“Leonard Soloway’s Broadway”


Amos Lassen

Leonard Soloway is 90 years old and bringing a show to Broadway. Leonard Soloway is an authentic Broadway legend whose career includes over 100 shows, 62 Tony nominations, 40 Tony Awards, and 21 Drama Desk Awards. He has worked with some of the greatest stars of the stage along the way and started his career at the Cleveland Play House. After moving to New York, he landed a few acting bits before finding his place as a general manager and producer. He is outspoken, very funny and has been openly gay long before it was acceptable. He became a force in the Broadway world with his dedication and boundless energy. “Leonard Soloway’s Broadway”, the documentary  is a warm and friendly look at him as he tells his story in his own way. Soloway is an elegant raconteur, so there is lots of backstage gossip. 

Soloway was  the producer/general manager of over 100 shows that garnered over 40 Tony Awards and 60 Tony Nominations and this movie about him is delightful. We get a look at one of the old fashioned gentleman producers who is the epitome of a golden age that has long past. He decided to retire at 87 and calls the movers to pack up his apartment and moves to East Hampton.  He got bored quickly (within three months, so sold up and shipped all his belongings back to the city to an apartment lent to him by one of his many friends had lent him.

Even though he had a two year marriage to an actress, Soloway was one of the first openly gay men in Broadway management. 

His story starts when his mother suggested he go and volunteer at the Cleveland Playhouse.  He was 11 years and was totally smitten with the theater,  and by the time he was 18 had moved to Off Broadway .  His passion for his work and the fact he was more than happy to do it 7 days a week, got him climbing the ladder in no time.

Soloway had a wealth of stories about the stars he produced and managed and who all became his friend.  Filmmaker Katy Scroggin interviewed several Broadway legends who were literally tripping over each other declare their love for him.

There are fascinating stories like the one where he had to fire a young Bernadette  Peters out of town when her part was cut from the show. Because of that she got a part  in “Dames At Sea” her first big hit.  She credits Soloway to making her star. When Marlene Dietrich   summoned him to the theater at 8 AM one Monday Morning. It was the day of the Opening of her new Show and she wanted her dressing room painted, but to Soloway’s shock she actually wanted to do it herself.  And she did.  He also shared that this woman who had a reputation for being ‘impossible’ to work with actually brought the whole orchestra dinner,  that she had cooked herself,  after ever matinee performance.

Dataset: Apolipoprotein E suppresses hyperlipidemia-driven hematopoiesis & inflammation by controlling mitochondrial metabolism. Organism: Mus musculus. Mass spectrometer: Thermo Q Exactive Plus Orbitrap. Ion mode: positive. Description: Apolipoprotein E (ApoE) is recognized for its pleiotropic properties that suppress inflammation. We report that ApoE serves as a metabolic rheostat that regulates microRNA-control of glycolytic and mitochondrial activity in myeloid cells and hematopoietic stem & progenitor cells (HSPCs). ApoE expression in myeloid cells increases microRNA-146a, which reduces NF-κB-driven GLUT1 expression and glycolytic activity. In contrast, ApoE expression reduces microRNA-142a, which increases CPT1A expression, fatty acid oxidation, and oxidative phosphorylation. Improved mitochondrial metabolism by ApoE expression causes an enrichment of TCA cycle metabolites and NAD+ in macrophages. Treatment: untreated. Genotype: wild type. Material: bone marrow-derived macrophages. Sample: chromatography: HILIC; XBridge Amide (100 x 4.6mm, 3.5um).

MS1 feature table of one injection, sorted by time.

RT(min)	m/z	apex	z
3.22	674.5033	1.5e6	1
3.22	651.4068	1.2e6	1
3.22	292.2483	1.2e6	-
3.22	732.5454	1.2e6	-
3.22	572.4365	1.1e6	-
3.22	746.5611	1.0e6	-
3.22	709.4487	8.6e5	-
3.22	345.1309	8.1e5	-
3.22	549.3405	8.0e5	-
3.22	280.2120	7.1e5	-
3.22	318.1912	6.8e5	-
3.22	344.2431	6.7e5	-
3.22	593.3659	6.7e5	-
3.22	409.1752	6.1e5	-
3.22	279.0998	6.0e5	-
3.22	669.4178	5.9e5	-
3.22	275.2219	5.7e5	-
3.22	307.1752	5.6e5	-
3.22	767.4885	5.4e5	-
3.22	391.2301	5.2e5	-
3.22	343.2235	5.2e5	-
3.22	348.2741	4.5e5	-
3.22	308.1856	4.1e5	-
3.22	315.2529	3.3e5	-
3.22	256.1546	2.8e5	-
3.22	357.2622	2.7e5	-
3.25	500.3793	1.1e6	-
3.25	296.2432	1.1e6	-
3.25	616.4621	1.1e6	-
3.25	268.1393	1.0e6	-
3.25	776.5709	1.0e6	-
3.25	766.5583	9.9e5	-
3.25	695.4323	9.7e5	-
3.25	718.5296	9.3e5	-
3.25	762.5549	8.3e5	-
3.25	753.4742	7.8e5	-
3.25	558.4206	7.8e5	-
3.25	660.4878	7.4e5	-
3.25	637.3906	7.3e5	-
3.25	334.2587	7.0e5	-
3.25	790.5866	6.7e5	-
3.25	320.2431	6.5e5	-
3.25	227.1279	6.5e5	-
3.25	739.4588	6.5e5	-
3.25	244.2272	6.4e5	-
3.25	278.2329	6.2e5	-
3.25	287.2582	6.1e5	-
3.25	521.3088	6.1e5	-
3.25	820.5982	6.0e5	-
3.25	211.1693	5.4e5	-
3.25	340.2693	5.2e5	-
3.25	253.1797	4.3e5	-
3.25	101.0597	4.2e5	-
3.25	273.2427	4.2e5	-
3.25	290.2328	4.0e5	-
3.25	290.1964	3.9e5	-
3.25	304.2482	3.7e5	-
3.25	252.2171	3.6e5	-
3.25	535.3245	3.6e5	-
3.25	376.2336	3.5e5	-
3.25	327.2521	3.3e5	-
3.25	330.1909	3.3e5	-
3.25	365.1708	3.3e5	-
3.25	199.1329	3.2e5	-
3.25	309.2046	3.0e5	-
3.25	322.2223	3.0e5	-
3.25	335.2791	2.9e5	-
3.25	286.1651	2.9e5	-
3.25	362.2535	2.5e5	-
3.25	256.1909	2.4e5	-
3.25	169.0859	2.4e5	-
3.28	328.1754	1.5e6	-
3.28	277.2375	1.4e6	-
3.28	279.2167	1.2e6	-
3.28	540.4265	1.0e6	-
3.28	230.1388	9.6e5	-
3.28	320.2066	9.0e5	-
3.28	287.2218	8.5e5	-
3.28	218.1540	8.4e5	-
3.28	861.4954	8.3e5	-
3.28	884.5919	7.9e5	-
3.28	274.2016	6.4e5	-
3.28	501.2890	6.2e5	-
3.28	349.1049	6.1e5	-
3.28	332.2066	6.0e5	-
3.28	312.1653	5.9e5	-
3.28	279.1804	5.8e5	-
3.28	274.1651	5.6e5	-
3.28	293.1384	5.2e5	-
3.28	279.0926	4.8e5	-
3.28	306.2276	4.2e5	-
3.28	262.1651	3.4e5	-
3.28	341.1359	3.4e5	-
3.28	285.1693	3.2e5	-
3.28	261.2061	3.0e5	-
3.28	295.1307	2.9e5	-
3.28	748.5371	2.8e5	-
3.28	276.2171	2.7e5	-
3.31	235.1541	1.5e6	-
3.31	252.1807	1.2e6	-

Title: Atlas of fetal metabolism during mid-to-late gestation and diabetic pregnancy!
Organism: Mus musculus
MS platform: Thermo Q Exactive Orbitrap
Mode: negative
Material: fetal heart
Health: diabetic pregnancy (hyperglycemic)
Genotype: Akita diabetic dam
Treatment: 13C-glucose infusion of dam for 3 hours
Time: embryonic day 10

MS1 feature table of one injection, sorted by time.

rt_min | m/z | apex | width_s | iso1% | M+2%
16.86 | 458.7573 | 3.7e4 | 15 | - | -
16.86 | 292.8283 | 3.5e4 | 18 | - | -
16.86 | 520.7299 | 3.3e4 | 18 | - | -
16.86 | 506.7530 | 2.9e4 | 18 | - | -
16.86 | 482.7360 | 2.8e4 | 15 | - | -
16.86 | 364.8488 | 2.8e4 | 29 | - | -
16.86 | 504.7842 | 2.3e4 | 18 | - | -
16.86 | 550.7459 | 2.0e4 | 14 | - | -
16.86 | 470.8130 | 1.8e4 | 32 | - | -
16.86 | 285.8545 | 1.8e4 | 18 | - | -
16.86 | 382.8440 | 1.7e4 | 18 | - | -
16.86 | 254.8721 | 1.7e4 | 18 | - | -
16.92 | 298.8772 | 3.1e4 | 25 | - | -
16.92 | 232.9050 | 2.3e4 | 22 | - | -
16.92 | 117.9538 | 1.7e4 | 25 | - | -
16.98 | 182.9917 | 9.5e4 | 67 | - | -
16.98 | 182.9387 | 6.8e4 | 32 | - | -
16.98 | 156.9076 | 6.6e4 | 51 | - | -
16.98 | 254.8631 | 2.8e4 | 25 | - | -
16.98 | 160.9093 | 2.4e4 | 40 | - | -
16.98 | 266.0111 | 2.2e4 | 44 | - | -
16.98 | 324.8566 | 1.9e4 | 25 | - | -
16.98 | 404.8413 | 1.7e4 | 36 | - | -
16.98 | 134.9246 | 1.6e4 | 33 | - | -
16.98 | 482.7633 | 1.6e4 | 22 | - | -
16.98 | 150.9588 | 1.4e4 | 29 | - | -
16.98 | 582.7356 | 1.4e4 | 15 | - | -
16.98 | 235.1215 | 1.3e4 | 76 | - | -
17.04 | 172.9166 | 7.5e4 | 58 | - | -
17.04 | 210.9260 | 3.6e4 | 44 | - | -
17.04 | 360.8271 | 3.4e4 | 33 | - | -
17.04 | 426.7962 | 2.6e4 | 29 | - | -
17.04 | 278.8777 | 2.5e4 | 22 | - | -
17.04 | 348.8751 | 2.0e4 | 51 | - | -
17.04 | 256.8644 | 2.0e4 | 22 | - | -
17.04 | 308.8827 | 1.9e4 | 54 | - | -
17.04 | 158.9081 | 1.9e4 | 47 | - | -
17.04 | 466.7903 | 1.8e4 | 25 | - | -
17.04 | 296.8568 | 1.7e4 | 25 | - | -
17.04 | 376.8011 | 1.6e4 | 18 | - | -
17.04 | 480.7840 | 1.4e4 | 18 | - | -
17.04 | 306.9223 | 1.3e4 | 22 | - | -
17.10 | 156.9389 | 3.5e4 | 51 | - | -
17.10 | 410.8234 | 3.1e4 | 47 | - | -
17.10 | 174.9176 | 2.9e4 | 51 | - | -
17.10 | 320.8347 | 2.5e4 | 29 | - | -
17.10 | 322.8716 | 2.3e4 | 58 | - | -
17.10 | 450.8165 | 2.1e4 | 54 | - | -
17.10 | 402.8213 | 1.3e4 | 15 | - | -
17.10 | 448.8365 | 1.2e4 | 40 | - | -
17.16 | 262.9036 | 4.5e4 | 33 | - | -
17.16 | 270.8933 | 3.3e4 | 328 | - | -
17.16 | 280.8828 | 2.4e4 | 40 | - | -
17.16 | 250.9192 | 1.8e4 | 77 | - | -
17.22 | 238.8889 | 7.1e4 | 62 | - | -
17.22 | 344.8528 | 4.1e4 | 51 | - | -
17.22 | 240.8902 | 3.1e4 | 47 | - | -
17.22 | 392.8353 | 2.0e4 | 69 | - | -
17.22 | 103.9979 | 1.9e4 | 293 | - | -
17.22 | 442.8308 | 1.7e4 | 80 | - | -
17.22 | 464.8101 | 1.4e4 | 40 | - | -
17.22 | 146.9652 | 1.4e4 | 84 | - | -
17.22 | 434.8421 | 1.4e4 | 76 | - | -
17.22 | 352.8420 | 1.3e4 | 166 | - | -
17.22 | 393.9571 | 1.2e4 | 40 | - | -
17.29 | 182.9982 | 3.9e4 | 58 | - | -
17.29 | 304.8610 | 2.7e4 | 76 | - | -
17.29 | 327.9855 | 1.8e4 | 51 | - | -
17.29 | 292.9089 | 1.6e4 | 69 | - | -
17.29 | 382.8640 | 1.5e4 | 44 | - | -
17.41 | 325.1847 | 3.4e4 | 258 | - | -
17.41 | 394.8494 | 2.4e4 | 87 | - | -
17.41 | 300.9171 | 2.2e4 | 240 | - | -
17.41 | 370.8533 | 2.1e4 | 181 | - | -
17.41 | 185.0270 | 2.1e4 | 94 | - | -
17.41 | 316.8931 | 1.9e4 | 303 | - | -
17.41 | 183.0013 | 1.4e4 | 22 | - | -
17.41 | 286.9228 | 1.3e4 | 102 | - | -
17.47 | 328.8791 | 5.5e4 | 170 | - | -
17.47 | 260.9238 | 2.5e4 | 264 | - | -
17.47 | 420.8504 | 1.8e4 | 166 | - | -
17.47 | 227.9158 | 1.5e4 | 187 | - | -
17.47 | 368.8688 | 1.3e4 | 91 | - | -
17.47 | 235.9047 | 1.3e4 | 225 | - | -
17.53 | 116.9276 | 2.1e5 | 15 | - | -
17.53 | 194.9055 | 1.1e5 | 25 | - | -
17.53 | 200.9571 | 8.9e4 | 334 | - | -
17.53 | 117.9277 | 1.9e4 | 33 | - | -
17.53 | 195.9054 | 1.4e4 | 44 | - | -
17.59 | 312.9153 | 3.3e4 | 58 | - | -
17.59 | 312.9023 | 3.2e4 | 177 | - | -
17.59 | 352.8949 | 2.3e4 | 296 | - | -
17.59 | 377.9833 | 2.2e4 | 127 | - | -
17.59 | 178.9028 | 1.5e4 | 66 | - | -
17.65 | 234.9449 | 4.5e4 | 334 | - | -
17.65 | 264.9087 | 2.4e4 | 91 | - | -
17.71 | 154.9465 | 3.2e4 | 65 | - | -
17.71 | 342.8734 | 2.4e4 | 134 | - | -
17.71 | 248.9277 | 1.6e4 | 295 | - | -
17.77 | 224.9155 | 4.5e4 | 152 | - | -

Soloway says that of all of the Broadway people that he had to deal with Jerome Robbins was the worst. He  had been pushing his cast of 62 very hard for six months of rehearsals.  So one day Soloway stepped in and sent them all home for a break, and when Robbins challenged this, Soloway’s refusal to back down was overheard by a stage hand who spread the news subsequently making Soloway a Broadway hero,

Soloway fell  in love with a new show by dancer Maurice Hines when it was playing out of town and committed himself to bring it into the city which  he manages to do. The show opens at the Second Stage Theater to rave reviews but is so under-financed that Soloway cannot keep it open. It is a rude awakening as he realizes that the whole landscape of mounting shows has changed, and that so many of the investors who had supported him for years are now dead.

Through verité documentary footage, humorous storytelling, interviews and archival film material, we see a Broadway few ever see as told through the eyes of a legendary Broadway Producer and General Manager you’ve probably never heard of. He lived an unconventional life on his own terms who, over a 70-year span was involved with over 100 shows (and counting) which generated history making headlines.

“Leonard Soloway’s Broadway” is a journey through seventy years decades of Broadway as lived by a Broadway stalwart and dedicated lover of the theater who relishes the day-to-day drama of producing, the roller coaster of raising money, the struggling to make ends meet, the long hours of tech, the packed house on opening night, the stars, the salacious and secrete love affairs and the anticipation of a New York Times review, which could make or break any show.

An over-achiever and rebel spirit from the start, Leonard Soloway is a marvel of a man.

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